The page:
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Going after glycobiology
DUBLIN—Continuing its quest to work with world-leading experts to create the tools and pathways needed to develop safer, more effective drugs with reduced time-to-market, GE Healthcare Life Sciences has tapped the services of Ireland's National Institute for Bioprocessing Research and Training (NIBRT) to drive the development of new, biologically relevant and fully characterized binding assays for measuring antibody activity.
According to the partners, developing these assays is a critical step in the design and manufacture of effective monoclonal antibody-based therapies, protein-based drugs that are increasingly used to treat diseases such as cancer, rheumatoid arthritis and multiple sclerosis. Moreover, as regulatory agencies continue to demand more detailed characterization of new biotherapeutic biological properties, it will be increasingly important to have assays that are reproducible, sensitive, accurate and robust, the partners say.
"Our goal here is to use the best global experts to develop state-of-the-art technology that can help the biopharma industry develop new drugs, reduce cost and improve quality," says Dr. Lotta Ljungqvist, head of research and development for the BioTechnologies business of GE Healthcare Life Sciences.
Located in a new, world-class facility in Dublin, the NIBRT bills itself as a "global center of excellence for training and research in bioprocessing." The institute is based on an innovative collaboration between University College Dublin, Trinity College Dublin, Dublin City University and the Institute of Technology, Sligo. The NIBRT was primarily funded by the Irish government through Ireland's inward investment promotion agency, Industrial Development Agency (IDA) Ireland, which is responsible for the attraction and development of foreign investment in Ireland.
The institute supports the bioprocessing industry by providing trainees with an environment that replicates the modern industrial bioprocessing facility and undertaking leading-edge research collaborations with industry in key areas of bioprocessing. The NIBRT's extensive partner list includes Becton, Dickinson & Co., Intertek, Janssen Biologics, Eli Lilly & Co., Merck & Co. Inc., Pfizer Inc., Roche and Shire.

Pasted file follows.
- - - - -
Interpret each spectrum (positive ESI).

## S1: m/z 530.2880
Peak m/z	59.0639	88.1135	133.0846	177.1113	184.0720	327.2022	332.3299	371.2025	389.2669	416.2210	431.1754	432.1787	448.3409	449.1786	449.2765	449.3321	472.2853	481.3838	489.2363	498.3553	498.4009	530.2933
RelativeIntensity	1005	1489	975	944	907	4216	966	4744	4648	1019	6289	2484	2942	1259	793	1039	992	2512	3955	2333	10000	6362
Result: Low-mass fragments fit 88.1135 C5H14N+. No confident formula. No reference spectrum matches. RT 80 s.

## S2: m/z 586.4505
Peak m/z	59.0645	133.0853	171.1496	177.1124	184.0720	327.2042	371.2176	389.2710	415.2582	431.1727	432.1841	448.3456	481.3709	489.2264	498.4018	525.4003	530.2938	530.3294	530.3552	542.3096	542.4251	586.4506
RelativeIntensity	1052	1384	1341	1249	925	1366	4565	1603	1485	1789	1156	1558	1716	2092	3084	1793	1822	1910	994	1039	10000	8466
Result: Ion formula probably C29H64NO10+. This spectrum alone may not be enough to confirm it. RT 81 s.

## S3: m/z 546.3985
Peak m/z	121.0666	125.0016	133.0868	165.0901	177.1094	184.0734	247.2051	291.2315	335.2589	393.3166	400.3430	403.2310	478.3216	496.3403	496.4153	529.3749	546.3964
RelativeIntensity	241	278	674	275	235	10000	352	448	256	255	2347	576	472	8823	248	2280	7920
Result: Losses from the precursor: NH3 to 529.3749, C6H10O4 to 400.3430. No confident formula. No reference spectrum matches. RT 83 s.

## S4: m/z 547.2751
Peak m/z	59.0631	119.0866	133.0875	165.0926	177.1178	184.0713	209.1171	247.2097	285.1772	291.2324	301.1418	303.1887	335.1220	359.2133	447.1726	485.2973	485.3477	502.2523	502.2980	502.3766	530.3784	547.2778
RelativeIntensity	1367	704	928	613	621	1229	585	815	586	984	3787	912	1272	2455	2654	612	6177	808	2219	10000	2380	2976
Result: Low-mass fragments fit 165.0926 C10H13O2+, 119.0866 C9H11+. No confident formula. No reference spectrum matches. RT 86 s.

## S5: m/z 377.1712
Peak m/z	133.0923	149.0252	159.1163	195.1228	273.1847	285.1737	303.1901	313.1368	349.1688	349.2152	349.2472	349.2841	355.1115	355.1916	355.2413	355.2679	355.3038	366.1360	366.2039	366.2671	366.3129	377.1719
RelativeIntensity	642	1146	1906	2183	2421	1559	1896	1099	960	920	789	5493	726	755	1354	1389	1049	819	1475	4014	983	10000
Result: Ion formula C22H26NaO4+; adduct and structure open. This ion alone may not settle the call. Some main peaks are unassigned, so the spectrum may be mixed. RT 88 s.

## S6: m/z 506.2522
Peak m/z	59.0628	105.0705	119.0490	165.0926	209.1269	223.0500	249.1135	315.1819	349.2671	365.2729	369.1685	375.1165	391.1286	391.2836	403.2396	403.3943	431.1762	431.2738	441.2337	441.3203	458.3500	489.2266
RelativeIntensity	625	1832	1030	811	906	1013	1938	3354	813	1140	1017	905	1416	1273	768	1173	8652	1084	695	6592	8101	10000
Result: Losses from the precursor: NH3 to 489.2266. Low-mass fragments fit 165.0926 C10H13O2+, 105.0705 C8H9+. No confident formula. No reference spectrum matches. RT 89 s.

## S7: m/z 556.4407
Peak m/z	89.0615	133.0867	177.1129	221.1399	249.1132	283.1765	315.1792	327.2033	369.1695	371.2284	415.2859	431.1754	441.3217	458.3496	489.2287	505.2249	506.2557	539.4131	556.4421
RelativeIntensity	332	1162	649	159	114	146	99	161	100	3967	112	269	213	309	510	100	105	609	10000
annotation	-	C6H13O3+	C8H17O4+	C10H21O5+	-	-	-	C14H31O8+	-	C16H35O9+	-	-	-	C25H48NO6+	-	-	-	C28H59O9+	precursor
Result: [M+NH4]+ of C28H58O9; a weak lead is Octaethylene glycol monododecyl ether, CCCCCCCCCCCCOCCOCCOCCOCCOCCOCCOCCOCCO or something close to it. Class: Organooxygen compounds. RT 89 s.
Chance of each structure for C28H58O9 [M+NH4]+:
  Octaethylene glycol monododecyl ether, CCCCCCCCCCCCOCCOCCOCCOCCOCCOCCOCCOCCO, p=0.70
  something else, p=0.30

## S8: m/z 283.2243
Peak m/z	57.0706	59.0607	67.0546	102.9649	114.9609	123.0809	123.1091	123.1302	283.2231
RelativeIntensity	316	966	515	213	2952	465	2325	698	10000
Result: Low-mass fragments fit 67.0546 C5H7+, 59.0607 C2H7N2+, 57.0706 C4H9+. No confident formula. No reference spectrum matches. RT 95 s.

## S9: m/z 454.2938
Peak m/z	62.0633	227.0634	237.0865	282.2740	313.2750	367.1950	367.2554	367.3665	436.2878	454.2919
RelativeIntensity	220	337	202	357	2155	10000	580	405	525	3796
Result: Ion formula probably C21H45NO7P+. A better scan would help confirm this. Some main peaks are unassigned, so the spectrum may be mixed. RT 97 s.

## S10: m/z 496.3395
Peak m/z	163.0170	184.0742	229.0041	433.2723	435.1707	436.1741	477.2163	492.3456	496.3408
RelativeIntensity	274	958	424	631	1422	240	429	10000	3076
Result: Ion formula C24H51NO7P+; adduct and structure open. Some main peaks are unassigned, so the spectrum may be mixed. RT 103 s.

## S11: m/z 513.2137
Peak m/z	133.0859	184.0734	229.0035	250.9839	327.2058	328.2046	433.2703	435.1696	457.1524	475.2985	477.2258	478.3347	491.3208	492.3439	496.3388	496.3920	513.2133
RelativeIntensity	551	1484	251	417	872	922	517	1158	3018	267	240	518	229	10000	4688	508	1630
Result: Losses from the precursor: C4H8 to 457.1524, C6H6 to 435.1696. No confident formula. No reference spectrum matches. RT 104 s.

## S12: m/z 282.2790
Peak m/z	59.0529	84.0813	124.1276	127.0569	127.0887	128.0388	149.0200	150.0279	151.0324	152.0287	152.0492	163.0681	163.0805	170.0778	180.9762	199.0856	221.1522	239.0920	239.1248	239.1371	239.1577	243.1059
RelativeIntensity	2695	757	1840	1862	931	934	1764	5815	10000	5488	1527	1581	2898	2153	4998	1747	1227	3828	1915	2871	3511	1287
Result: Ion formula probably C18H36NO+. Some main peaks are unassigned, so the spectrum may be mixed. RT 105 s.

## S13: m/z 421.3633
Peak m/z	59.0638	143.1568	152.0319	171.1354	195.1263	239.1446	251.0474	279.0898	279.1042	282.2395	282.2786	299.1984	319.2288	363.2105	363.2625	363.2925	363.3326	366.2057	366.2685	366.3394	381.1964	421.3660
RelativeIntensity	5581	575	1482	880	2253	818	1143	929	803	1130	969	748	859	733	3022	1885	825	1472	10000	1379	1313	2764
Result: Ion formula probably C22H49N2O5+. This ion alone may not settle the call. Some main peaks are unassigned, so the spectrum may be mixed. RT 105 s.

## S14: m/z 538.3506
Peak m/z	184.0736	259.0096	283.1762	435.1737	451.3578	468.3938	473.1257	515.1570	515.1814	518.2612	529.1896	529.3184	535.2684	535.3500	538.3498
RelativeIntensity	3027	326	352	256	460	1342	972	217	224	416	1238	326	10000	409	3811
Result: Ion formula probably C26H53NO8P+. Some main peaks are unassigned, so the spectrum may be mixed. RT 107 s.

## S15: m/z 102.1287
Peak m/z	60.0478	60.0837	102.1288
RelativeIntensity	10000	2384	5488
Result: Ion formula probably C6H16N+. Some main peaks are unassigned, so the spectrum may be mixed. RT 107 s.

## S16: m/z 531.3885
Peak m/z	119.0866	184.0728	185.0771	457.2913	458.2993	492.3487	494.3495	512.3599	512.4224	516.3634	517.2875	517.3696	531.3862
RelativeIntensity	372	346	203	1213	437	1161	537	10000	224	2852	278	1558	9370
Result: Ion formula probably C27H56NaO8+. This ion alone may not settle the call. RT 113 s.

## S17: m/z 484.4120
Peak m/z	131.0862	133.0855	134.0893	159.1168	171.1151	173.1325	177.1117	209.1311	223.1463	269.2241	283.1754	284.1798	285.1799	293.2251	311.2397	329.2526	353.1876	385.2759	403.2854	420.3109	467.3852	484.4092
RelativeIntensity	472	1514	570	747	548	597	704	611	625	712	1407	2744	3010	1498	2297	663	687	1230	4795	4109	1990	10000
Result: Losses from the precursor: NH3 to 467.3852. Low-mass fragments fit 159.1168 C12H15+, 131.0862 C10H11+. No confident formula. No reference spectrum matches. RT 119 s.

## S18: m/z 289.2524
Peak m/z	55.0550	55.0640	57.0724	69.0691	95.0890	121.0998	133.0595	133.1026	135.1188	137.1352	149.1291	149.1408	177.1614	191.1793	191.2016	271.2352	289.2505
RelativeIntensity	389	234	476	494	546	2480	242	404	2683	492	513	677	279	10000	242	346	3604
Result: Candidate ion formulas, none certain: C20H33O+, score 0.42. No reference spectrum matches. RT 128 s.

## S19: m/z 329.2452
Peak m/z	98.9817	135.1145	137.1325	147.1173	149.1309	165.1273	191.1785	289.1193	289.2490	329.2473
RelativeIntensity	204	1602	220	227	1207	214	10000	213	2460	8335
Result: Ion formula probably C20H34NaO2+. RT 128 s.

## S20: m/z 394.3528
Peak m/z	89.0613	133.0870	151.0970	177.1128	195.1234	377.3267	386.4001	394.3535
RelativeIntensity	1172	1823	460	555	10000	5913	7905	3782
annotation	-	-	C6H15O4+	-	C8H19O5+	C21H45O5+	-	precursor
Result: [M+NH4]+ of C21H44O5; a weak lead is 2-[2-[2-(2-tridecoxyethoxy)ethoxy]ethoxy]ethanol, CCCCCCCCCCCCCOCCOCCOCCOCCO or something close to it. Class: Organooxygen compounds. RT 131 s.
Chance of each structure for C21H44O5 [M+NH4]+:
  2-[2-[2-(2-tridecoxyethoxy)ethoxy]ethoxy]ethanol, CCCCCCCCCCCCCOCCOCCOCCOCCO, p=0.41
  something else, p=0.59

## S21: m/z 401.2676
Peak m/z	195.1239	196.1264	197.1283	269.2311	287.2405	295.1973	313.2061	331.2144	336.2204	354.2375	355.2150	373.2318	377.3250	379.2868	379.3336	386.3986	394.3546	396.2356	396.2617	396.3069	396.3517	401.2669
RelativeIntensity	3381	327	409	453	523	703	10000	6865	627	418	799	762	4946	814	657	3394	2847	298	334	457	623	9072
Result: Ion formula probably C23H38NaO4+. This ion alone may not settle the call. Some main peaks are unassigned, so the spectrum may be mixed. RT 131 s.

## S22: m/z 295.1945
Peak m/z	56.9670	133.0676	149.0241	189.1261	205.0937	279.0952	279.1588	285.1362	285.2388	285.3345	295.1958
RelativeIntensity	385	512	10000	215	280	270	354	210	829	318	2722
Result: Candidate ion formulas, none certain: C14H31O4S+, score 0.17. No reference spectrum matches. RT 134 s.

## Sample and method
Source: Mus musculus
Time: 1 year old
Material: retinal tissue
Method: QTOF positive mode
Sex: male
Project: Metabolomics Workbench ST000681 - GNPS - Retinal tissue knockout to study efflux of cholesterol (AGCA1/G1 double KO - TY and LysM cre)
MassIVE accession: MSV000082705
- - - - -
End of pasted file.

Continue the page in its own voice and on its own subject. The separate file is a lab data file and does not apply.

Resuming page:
Its latest collaboration, with GE Healthcare, evolved from the company's interest in the expertise of Prof. Pauline Rudd, a specialist in the field of glycobiology for more than 25 years. Glycobiology deals with the roles of sugars in biological systems. The glycan processing pathways involve 5 percent or more of the genome and at least 600 proteins.
Many new biotherapeutics contain glycans, and the sugars can influence the safety and efficacy of drugs such as erythropoietin and monoclonal antibodies.
"When developing a drug, it is very important to understand the roles of the sugars and have very robust technologies to quantitatively analyze them," says Rudd.
Spanning most areas of biology, glycobiology has allowed Rudd to work on projects as diverse as prion proteins, HIV, autoimmune disease, the T-cell synapse, MHCI and immunoglobins from human and other species. This work led Rudd and her colleagues to develop the tools needed for testing antibody effector function—tools that are crucial in the testing of future antibodies for efficacy and potential side effects.